A loophole touted as a way for employers to wiggle out of the Affordable Care Act’s insurance mandate has been closed. What happened?
Officials got wind that some employers planned to bypass the mandate by giving their workers bonuses, asking them to decline company-sponsored insurance and sending them to the Obamacare marketplaces to buy subsidized policies. Nudging sick workers, in particular, onto the exchanges could save employers’ health plans money and shift the cost onto publicly subsidized plans. The Labor Department published new guidelines in November to explicitly forbid that practice.
Why did employers think they could get out of a federal mandate?
“Brokers were running around selling this idea that employers could give everybody a raise and say, ‘Go, get the tax credit, knock yourselves out,’ and they wouldn’t pay a penalty. Go figure—the IRS got wise to that,” says Keith McMurdy, a partner in the employee benefit division at Fox Rothschild, a law firm in New York City.
Hasn’t there been confusion around the employer mandate in general?
That probably hasn’t helped. Under the Affordable Care Act, so-called large employers—those with more than 50 employees—were supposed to offer insurance or pay penalties starting this year. But the Obama administration pushed that deadline back repeatedly after the bungled rollout of health insurance exchanges in late 2013. In fact, those delays are being challenged in the Republicans’ recent lawsuit against the administration.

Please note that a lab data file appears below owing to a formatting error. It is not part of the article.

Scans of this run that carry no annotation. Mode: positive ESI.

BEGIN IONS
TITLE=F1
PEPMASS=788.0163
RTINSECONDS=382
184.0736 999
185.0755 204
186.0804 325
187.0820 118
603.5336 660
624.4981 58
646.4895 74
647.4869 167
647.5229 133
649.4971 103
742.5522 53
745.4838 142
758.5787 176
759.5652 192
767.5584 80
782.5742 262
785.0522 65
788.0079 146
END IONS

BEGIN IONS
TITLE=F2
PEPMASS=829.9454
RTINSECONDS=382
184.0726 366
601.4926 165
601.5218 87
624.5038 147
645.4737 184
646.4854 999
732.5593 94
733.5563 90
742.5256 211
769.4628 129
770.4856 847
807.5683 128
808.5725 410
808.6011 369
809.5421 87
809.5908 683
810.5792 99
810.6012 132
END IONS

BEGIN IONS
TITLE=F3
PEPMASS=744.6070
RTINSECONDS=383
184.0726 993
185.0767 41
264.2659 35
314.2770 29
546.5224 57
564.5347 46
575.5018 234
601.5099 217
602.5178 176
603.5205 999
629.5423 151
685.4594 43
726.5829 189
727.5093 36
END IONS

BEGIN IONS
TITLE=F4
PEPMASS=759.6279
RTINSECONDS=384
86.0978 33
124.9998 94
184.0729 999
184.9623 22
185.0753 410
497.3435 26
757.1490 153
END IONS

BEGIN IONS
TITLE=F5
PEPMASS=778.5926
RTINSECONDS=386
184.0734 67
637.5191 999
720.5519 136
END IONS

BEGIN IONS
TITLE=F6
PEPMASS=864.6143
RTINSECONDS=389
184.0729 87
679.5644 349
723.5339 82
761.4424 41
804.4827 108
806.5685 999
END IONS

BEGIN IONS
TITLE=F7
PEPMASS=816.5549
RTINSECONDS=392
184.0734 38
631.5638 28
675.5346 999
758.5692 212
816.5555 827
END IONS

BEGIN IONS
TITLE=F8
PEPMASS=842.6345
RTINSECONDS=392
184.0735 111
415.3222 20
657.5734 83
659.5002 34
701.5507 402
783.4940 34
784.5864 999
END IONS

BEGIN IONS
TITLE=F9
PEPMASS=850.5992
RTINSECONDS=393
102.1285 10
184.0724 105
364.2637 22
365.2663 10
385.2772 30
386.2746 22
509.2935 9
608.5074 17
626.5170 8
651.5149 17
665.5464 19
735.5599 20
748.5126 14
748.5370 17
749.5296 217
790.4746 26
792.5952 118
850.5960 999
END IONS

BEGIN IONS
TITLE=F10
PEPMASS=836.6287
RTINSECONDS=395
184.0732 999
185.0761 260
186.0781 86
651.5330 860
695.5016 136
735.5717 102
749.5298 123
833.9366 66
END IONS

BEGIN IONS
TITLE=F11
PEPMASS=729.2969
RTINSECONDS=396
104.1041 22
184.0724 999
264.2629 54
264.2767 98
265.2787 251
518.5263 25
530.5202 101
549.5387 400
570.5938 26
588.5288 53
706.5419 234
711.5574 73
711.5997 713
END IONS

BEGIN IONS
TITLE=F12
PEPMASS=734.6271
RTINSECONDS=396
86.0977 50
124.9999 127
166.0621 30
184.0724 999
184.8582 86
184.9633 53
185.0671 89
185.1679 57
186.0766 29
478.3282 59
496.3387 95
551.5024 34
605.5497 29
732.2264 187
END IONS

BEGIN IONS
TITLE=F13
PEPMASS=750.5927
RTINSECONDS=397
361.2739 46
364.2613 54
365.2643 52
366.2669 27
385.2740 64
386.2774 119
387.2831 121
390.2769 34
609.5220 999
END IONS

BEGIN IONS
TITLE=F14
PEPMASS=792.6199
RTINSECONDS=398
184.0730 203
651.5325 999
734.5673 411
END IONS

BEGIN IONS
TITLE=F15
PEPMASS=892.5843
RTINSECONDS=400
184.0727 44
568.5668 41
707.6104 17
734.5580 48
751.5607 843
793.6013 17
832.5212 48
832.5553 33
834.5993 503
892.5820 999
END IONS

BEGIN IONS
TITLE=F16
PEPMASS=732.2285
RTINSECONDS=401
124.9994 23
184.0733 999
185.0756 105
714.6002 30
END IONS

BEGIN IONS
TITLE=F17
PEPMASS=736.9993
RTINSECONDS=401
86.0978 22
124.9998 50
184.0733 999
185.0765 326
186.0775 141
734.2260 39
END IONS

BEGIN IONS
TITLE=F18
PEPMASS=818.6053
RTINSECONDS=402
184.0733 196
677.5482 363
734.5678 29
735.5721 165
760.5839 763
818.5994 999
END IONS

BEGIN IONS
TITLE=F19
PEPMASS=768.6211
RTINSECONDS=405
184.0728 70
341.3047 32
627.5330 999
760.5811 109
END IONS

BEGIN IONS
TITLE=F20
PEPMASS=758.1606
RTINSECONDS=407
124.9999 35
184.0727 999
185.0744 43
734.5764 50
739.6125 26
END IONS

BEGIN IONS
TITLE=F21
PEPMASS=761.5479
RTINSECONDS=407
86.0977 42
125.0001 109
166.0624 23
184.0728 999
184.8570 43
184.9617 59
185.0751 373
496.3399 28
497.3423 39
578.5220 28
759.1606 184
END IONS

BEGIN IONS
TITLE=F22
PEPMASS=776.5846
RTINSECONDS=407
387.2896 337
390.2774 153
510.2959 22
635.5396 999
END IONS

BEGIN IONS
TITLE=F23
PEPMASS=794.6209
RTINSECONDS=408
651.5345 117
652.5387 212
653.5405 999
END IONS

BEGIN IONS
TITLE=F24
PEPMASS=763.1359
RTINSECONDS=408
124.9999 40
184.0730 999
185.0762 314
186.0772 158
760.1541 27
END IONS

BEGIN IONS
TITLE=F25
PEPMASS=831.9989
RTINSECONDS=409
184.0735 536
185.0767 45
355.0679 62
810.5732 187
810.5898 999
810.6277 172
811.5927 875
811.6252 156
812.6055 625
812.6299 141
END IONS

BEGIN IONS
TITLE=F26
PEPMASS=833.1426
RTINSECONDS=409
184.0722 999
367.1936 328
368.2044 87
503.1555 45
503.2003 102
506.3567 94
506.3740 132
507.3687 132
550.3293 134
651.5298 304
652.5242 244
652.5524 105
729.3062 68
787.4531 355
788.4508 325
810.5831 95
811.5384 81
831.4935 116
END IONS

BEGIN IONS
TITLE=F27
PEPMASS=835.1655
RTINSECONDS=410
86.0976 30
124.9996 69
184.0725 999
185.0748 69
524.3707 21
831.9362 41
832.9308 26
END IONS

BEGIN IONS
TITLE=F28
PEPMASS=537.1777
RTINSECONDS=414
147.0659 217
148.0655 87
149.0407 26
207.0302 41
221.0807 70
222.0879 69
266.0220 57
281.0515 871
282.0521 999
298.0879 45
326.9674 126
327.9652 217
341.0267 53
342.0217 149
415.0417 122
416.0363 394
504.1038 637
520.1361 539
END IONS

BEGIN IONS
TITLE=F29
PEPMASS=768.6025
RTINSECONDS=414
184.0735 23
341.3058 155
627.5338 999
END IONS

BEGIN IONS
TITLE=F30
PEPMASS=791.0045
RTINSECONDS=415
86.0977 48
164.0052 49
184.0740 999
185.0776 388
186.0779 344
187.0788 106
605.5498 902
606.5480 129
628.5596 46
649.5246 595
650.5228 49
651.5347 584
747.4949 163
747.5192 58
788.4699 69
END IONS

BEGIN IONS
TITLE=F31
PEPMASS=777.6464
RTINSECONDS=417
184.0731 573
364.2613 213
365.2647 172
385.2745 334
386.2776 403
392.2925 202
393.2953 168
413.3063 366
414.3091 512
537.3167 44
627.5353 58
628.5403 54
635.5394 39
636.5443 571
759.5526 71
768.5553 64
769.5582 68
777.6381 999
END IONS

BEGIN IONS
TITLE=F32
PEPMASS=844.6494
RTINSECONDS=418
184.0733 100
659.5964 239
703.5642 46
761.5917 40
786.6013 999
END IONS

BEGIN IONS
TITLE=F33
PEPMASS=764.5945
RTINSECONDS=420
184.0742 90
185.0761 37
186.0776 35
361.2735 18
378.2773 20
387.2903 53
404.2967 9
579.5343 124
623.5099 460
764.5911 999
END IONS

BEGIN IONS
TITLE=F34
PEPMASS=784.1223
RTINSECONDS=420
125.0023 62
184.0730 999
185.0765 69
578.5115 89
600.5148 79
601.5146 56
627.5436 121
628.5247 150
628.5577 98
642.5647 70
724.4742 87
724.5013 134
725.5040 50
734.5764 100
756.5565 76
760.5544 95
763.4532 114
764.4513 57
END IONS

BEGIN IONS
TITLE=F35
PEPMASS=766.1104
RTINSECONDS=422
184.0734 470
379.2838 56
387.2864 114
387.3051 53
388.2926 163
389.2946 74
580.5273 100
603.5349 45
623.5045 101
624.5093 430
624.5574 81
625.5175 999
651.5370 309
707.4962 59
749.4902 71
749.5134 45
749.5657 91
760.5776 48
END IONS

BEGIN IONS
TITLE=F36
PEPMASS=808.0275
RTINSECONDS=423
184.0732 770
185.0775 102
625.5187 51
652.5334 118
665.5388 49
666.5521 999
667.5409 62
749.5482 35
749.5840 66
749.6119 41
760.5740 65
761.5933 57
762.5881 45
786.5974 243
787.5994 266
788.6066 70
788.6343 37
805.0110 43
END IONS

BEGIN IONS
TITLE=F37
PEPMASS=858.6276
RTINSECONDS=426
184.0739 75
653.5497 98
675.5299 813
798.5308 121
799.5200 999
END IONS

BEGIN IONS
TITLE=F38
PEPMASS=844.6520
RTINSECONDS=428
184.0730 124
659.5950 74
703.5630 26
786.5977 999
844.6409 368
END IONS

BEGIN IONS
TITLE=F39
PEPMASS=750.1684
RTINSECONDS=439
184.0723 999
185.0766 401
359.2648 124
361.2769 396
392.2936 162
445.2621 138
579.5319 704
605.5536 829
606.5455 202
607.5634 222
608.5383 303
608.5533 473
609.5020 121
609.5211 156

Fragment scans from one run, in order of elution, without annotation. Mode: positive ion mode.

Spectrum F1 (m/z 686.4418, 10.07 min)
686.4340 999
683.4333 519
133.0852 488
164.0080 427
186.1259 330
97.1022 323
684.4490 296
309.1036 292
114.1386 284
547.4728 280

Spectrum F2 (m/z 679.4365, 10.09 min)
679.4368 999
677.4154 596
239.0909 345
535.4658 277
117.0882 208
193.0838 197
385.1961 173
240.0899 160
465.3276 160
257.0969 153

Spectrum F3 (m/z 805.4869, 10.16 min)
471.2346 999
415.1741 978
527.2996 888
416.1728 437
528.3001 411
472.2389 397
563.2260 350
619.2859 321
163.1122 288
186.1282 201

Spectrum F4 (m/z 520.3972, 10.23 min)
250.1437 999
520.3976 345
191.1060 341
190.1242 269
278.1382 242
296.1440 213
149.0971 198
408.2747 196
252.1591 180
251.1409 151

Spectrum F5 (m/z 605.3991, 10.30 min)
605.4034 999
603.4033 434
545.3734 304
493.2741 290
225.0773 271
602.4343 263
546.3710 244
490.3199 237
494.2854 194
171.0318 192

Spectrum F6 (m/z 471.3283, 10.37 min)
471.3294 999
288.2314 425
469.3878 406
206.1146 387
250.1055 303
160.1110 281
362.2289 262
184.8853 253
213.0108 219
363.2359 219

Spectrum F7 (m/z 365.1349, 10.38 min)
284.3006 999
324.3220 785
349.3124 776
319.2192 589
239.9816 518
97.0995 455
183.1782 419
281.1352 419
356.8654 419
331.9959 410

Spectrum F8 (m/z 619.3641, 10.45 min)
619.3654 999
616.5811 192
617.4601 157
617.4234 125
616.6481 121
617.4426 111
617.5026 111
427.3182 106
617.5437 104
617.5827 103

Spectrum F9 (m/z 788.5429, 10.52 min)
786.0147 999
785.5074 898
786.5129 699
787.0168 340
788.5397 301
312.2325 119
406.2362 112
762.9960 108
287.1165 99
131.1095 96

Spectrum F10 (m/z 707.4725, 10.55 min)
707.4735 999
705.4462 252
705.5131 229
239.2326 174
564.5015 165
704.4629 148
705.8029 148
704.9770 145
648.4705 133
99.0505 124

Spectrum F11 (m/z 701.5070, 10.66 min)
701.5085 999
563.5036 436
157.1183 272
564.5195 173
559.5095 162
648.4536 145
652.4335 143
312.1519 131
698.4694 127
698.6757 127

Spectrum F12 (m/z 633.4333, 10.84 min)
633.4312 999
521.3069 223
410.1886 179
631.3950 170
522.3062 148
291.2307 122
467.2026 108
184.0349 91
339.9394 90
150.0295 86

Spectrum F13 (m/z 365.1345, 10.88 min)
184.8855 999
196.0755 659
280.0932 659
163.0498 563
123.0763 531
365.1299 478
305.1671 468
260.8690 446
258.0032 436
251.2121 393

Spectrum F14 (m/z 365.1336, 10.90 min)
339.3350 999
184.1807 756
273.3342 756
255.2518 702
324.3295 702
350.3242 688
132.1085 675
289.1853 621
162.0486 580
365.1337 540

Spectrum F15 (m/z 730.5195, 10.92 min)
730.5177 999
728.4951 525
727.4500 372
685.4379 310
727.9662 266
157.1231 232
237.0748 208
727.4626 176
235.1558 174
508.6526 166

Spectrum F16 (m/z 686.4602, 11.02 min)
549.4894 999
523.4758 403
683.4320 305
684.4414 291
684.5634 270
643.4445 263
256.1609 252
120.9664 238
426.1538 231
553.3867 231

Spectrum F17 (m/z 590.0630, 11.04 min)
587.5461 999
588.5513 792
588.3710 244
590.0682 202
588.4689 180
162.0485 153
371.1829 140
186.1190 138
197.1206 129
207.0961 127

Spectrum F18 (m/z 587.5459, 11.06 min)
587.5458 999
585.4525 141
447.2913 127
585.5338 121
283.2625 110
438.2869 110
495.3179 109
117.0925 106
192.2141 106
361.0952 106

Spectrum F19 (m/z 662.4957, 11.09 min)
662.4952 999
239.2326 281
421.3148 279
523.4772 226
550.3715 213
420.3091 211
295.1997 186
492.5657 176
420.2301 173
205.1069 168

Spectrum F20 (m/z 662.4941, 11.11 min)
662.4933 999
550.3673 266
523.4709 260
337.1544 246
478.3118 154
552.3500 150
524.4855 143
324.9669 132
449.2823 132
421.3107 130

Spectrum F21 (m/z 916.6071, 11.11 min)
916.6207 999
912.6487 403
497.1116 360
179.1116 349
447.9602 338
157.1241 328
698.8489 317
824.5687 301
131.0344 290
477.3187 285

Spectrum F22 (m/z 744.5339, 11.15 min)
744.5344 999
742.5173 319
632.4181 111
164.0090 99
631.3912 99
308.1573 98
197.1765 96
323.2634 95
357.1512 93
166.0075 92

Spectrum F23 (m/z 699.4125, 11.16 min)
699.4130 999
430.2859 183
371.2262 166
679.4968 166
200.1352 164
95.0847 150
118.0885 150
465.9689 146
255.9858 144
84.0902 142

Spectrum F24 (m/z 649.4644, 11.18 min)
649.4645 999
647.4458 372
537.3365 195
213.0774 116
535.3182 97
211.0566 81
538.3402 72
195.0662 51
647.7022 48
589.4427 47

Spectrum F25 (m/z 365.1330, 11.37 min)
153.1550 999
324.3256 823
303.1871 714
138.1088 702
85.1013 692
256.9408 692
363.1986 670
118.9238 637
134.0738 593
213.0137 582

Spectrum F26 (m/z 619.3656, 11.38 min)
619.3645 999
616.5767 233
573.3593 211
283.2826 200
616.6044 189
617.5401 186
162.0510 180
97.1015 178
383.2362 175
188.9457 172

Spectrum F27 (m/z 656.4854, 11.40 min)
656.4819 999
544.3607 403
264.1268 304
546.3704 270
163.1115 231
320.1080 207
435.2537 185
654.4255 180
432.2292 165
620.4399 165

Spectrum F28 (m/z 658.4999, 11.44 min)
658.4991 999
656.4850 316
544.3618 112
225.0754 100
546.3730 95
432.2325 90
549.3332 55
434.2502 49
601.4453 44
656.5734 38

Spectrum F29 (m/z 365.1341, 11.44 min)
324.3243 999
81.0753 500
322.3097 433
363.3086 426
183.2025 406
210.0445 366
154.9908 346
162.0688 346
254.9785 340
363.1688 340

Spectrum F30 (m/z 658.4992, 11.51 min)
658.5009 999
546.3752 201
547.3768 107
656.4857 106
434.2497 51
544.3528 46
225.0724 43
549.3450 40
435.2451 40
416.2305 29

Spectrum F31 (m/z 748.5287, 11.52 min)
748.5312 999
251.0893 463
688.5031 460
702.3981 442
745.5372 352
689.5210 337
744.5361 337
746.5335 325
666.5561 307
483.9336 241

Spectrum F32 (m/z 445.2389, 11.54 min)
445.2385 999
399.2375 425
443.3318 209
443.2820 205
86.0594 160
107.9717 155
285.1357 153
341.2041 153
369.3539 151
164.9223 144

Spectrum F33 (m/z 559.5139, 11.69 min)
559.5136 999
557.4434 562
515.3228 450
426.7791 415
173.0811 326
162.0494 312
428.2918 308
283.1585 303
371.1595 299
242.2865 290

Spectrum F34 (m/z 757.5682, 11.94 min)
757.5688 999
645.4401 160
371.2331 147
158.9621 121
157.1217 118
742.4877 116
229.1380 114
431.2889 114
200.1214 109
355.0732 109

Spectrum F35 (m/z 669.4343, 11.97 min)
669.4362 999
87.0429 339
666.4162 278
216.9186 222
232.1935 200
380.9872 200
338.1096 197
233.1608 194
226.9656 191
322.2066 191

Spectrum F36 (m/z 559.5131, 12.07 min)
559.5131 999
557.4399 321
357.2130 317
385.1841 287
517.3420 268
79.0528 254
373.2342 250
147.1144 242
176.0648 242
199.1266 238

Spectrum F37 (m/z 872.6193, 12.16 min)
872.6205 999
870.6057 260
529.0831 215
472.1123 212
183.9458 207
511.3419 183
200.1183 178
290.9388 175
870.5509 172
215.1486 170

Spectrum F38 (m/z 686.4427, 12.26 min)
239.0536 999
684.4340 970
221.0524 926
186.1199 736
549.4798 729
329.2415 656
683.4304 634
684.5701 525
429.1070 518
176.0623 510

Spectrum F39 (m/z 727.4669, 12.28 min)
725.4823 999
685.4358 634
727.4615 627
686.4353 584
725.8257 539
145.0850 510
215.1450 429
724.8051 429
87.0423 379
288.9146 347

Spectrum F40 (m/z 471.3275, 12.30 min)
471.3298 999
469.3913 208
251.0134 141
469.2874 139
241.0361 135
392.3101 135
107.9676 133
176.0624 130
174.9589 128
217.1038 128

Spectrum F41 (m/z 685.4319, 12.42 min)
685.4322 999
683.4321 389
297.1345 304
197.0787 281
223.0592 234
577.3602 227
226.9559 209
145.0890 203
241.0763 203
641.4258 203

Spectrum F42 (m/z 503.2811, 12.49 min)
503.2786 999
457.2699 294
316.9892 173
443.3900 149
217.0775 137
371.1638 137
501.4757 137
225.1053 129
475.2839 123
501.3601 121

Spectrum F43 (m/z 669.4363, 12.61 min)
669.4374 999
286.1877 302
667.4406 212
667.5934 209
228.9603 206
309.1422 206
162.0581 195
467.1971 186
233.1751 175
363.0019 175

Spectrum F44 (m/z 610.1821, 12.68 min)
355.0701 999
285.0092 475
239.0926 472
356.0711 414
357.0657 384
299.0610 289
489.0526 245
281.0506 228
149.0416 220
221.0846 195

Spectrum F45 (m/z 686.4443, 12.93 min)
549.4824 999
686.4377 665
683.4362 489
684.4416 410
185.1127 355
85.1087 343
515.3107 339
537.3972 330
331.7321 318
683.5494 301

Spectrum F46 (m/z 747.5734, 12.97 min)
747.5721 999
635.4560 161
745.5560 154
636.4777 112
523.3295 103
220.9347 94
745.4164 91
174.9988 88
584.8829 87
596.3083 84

So which companies are mandated to offer insurance—and when?
Companies with 100 or more full-time employees (or the equivalent in part-timers) must offer health insurance starting on Jan. 1, 2015. Those with 50 to 99 workers will fall under the mandate in 2016. Businesses with fewer than 50 workers have always been exempt.
How many companies thought they could take advantage of the loophole?
The vast majority of businesses with more than 50 employees already provide insurance. But there were business owners planning to give employees raises and send them to state or federal individual insurance marketplaces, McMurdy says. “More than I anticipated, based on the feedback I got. You cannot believe the number of people who called me” after a newsletter in which he wrote about the guidelines was published. “It was like, ‘Holy c––– —this screws up my whole plan!’”
Why so much effort trying to skirt the mandate—why not just bite the bullet and buy the insurance?
McMurdy has asked the same question at the seminars he does for business owners in New York and New Jersey. “There’s been a lot of resistance because they’re starting from the proposition that this [mandate] will kill them. I tell people if they spent as much time figuring out how to comply as they did avoiding compliance, they wouldn’t have an issue.”